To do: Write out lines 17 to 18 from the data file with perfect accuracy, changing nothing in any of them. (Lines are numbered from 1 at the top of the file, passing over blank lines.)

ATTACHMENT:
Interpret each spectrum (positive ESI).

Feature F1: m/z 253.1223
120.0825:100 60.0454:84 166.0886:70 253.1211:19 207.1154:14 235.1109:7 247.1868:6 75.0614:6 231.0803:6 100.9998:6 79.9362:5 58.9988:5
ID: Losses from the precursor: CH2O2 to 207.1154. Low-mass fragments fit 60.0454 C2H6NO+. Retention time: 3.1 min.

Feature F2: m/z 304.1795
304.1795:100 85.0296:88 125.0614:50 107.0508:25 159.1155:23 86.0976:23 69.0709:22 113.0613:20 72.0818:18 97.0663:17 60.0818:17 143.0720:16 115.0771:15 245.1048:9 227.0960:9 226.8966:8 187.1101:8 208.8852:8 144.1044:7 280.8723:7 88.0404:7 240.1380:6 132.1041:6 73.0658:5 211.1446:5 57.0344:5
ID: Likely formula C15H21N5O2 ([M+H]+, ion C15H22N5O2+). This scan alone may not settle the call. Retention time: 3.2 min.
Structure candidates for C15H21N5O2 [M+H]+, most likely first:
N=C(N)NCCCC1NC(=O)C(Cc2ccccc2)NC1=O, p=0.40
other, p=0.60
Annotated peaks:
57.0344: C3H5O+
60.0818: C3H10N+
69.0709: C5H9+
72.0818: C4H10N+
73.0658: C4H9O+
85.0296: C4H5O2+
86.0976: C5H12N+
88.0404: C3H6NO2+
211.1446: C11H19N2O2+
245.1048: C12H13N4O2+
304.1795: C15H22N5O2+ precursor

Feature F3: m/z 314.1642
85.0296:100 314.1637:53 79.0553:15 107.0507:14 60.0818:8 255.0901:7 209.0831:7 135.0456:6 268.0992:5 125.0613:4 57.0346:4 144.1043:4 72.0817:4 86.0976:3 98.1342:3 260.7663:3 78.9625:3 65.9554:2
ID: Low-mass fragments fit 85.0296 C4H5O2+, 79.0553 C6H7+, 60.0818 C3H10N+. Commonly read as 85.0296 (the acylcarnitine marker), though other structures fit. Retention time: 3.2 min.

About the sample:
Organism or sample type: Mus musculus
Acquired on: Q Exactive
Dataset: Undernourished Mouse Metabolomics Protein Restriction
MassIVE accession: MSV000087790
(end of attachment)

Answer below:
85.0296: C4H5O2+
86.0976: C5H12N+